It’s the 1970s in the Guajira desert in Colombia, and the indigenous Wayuu people, a poor agricultural community, live alienated from the rest of society – but not for long. They rapidly find themselves forced to grow large marijuana plantations, which would later create the first drug trafficking ring in the country, in order to cater to the needs of the newly emerged American hippie youth, or as they’re also called, ‘gringos’. Not surprisingly, this causes a rift in the community and creates a very violent environment, and Pájaros de verano – the Colombian submission to Best Foreign Picture at the Oscar’s – tells the tale of how Rapayet’s family ends up fighting their way to becoming the leading ‘empresarios’ at the expense of destroying their own lives, culture and ancestral traditions.

Rafiki (2018) by Wanuri Kahiu
Rafiki, or ‘friend’ in English, is a Kenyan film about the friendship between two girls, Kena and Ziki, the daughters of well-known politicians, that ends up becoming more than just that. It is a queer love story that examines how such a conservative society makes them choose between love and safety. It is also the first Kenyan movie to have been screened at the Cannes Film Festival, but it was also banned in its home country, and after an appeal from the director, who defending their constitutional rights by contesting this decision at the High Court, it was unbanned for seven days, just the exact amount of time, legally-speaking, for it to be considered as a Best Foreign Picture entry at the Oscar’s.

Sofia (2018) by Meryem Benm’Barek-Aloïsi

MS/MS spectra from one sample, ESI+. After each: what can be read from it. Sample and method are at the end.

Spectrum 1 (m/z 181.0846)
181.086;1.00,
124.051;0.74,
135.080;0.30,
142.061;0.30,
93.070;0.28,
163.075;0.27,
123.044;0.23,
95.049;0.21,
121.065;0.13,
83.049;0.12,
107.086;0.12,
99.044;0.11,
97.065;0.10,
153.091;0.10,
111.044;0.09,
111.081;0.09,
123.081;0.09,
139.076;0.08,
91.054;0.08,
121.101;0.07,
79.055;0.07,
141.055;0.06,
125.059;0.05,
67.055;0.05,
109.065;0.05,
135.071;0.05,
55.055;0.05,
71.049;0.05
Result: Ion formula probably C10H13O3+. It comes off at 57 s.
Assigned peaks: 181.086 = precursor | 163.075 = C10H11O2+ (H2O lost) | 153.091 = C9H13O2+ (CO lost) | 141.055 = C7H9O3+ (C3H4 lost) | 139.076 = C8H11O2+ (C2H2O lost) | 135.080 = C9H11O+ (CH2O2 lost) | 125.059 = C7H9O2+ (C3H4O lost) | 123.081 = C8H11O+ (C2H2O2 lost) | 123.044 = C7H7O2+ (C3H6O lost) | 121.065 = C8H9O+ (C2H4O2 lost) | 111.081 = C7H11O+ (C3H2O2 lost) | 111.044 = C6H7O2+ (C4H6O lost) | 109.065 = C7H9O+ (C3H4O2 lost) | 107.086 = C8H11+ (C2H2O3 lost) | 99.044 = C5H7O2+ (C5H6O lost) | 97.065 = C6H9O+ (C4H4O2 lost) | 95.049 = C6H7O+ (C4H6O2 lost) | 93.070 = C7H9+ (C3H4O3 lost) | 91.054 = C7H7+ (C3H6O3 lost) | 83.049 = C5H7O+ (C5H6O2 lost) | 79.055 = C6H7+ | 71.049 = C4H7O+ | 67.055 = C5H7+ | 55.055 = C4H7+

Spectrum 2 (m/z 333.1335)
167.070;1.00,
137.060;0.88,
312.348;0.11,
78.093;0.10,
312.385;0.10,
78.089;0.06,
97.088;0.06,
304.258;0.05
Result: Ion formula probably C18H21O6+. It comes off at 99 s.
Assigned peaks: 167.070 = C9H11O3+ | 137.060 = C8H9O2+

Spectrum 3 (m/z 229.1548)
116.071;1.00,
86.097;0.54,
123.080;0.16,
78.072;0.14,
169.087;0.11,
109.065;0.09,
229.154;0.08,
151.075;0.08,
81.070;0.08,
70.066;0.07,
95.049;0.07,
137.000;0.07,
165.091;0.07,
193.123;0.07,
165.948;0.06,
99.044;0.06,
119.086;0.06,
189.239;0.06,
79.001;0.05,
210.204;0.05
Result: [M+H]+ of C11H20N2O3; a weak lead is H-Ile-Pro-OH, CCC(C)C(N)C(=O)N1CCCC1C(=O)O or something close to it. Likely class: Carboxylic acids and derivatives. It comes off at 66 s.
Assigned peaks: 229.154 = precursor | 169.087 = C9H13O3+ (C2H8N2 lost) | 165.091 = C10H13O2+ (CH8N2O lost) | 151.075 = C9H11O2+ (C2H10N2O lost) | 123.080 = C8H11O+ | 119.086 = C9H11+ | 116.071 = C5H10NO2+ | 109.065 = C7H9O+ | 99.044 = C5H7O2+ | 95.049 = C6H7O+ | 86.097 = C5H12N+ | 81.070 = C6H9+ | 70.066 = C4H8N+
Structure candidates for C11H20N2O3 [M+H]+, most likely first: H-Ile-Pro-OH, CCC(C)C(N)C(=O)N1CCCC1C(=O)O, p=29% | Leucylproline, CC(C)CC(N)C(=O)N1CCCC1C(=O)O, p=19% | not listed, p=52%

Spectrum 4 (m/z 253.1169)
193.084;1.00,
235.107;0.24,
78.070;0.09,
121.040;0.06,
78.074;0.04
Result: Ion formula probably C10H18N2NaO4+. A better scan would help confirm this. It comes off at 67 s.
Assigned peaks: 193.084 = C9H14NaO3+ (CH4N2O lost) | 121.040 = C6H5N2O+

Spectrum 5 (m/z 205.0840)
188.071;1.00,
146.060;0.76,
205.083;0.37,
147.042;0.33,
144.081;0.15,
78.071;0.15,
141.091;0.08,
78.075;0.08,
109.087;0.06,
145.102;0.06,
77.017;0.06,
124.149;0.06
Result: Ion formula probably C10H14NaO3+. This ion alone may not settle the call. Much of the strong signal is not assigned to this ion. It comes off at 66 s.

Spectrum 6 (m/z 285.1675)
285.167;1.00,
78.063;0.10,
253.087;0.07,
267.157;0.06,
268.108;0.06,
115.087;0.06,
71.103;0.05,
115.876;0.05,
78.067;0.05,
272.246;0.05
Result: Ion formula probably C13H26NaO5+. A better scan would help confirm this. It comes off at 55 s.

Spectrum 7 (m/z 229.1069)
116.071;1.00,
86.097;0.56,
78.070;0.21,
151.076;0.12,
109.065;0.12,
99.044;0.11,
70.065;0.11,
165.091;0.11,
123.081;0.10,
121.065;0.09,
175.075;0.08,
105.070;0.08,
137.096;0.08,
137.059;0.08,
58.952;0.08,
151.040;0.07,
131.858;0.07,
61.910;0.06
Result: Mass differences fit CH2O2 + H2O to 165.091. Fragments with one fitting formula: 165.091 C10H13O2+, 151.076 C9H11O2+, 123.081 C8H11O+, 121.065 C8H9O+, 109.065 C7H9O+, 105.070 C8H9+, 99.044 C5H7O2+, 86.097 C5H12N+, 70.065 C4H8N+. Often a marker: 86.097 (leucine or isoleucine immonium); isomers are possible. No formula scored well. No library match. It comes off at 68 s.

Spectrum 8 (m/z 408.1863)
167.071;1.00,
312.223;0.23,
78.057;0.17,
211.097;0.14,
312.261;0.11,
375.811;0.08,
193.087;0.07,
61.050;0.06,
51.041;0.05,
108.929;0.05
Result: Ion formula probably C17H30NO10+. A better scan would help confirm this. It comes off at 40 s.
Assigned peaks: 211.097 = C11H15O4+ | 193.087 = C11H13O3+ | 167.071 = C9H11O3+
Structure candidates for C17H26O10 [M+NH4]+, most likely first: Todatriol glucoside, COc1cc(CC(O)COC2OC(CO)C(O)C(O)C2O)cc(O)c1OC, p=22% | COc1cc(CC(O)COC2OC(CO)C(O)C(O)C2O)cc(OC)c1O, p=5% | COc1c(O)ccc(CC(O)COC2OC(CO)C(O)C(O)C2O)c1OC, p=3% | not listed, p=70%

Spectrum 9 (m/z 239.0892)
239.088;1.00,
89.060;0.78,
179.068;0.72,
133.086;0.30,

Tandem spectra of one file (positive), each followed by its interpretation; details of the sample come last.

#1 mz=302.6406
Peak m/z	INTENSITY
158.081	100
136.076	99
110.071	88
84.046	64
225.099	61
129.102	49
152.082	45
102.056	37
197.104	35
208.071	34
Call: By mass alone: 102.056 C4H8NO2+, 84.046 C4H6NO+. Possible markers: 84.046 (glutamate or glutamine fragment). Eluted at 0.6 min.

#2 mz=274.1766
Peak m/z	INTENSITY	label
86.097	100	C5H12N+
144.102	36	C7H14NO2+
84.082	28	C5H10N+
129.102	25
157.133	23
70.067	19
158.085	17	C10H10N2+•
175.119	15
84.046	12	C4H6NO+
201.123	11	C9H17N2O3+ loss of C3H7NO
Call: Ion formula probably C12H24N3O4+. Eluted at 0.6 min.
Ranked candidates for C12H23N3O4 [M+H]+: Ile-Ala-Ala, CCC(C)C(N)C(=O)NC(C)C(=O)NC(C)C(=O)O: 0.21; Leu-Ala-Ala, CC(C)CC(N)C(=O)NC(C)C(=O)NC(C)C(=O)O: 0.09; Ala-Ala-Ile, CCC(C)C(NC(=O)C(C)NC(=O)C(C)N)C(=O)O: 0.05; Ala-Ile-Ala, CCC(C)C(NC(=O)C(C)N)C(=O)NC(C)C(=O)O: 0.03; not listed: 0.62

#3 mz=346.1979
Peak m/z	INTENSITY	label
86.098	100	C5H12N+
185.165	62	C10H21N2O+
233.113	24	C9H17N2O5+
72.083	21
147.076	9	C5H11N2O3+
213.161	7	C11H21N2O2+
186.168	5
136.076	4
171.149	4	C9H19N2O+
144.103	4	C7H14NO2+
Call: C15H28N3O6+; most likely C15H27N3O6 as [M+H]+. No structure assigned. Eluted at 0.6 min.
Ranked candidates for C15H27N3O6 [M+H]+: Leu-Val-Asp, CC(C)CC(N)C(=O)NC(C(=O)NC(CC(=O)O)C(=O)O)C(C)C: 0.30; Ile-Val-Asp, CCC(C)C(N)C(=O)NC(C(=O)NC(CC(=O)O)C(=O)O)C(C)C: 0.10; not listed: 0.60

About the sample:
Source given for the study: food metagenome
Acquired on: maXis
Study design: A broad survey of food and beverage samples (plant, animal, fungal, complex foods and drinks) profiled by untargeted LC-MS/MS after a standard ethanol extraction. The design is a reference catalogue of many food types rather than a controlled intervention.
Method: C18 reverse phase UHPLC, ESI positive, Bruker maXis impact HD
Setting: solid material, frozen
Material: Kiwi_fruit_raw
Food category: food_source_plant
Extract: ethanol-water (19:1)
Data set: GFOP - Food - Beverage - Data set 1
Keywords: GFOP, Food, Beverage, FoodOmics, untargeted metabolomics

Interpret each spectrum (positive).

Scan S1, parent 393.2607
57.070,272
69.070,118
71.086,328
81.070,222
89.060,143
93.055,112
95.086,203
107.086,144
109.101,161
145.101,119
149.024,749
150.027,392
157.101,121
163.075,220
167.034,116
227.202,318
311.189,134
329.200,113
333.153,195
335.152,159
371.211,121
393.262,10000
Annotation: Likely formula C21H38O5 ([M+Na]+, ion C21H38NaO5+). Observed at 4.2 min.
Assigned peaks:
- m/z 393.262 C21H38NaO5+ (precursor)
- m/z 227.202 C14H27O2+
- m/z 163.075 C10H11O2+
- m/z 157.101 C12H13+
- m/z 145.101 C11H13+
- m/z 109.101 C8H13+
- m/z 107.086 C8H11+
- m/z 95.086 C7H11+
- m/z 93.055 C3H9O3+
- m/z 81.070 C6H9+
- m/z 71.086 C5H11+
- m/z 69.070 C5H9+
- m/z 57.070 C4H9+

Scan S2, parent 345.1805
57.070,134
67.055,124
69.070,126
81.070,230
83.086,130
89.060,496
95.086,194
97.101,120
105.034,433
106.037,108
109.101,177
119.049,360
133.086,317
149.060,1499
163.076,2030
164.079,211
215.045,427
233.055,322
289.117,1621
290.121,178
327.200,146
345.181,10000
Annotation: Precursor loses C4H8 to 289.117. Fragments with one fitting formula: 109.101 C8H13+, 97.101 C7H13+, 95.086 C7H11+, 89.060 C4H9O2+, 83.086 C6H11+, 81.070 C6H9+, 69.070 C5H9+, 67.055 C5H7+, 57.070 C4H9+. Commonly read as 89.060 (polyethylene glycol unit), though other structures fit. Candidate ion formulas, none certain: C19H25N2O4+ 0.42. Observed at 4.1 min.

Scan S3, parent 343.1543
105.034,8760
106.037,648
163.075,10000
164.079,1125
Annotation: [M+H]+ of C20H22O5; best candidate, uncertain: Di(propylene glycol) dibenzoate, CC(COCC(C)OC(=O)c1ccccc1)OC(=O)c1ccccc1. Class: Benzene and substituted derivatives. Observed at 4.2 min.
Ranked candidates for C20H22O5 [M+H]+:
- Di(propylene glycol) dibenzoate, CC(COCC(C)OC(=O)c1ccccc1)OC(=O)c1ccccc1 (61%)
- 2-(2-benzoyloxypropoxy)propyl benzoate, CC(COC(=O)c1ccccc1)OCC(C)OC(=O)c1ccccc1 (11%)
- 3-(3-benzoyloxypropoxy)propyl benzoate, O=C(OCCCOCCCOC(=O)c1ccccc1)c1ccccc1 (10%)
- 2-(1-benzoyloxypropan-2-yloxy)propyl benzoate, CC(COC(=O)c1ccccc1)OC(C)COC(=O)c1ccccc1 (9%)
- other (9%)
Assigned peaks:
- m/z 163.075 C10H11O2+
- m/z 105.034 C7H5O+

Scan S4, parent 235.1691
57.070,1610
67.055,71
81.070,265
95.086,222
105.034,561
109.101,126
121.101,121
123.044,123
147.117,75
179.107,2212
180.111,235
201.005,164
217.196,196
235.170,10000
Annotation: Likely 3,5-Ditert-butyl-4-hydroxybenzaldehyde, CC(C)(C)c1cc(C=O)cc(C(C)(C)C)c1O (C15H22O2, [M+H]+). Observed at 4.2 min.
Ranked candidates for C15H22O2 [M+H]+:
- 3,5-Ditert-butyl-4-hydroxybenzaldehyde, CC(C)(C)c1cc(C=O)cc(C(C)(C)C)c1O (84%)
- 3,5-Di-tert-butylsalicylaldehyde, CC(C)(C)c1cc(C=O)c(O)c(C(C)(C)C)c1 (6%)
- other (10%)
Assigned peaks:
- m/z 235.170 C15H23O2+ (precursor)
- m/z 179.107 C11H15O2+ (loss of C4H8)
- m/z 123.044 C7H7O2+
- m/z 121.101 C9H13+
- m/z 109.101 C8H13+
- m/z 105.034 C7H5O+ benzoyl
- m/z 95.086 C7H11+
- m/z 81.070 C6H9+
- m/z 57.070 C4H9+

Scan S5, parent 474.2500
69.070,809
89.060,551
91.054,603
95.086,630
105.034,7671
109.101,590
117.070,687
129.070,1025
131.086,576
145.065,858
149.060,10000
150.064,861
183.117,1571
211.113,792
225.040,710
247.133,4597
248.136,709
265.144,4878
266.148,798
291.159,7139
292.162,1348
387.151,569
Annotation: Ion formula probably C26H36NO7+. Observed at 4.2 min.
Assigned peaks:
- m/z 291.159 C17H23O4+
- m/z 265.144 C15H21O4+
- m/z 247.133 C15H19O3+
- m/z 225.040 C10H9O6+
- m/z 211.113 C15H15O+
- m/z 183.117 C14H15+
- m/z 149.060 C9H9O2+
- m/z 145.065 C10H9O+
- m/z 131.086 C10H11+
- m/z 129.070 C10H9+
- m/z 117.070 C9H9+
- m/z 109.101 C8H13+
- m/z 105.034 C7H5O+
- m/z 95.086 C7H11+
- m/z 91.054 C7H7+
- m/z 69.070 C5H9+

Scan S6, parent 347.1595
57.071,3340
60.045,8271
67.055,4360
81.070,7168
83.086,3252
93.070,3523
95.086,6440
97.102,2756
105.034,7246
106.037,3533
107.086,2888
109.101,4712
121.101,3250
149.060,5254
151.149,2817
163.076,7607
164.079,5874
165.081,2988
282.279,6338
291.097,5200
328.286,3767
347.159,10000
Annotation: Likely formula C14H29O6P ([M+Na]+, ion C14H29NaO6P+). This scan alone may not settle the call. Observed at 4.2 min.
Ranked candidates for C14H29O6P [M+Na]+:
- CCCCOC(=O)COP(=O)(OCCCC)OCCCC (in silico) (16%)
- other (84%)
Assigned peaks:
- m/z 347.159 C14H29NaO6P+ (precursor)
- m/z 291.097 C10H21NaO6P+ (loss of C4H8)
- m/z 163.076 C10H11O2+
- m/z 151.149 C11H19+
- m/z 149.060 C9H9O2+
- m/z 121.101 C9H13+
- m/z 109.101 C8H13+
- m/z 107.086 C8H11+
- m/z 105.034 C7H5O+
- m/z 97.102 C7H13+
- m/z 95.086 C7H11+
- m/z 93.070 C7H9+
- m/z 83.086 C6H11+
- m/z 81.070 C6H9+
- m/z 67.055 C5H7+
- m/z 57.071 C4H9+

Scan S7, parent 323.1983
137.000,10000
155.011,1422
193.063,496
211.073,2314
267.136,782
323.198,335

In Morocco, it’s illegal to have a child out of wedlock. And so Sofia, a 20-year-old unmarried girl who lives with her parents in Casablanca, is forced to hide her pregnancy. But how long will it take for other people to find out? Apparently, not very long. When her waters suddenly break, her cousin Lena takes her to the hospital. There, she is told that she can only be admitted if there’s a man present to acknowledge fathering the unborn child. To save herself and her family’s honour, she’s forced to marry the father as soon as possible. Meryem Benm’Barek-Aloïsi’s feature debut explores the hypocrisy and abuse of power, as well as the unwritten and written rules of Moroccan society, in a beautifully raw and austere film.

Walden (2018) by Daniel Zimmermann
This documentary requires a very patient and attentive viewing, as thirteen beautiful 360° panoramic tracking shots reveal the environments of warehouses, goods trains, border crossings, petrol stations, trucks and container ships. Director Daniel Zimmerman’s film shows us the absurd journey of a stack of planks from its origin in the woods surrounding the Admont Monastery in Austria, to its final destination in the heart of the Brazilian rainforest. These planks take the main trade routes for materials, but in reverse, as a way to show the absurdity of one of the most defining economic principles from our globalised society. It is also an ironic reference to the works of renowned philosopher and naturalist Henry David Thoreau. Finally, these exact plants are currently back in Europe, and they will be on view in Admont and other museums and galleries.

A Punk Daydream (2019) by Jimmy Hendrickx
Set in a time where environmental pollution, poverty and corruption has taken the streets of Jakarta, (Indonesia), we follow a group of young punks on their own path of survival. While their facial tattoos leave them persecuted by society, seeing them as criminals, they also link them to another part of the population, the dying culture of the Dayak people, who are losing their traditions with the fall of the rainforest. The two tales of outcasts ultimately become a narrative around what it means to feel at home or belong somewhere.

Mercedes Rosés & Sebastian T. Thorsted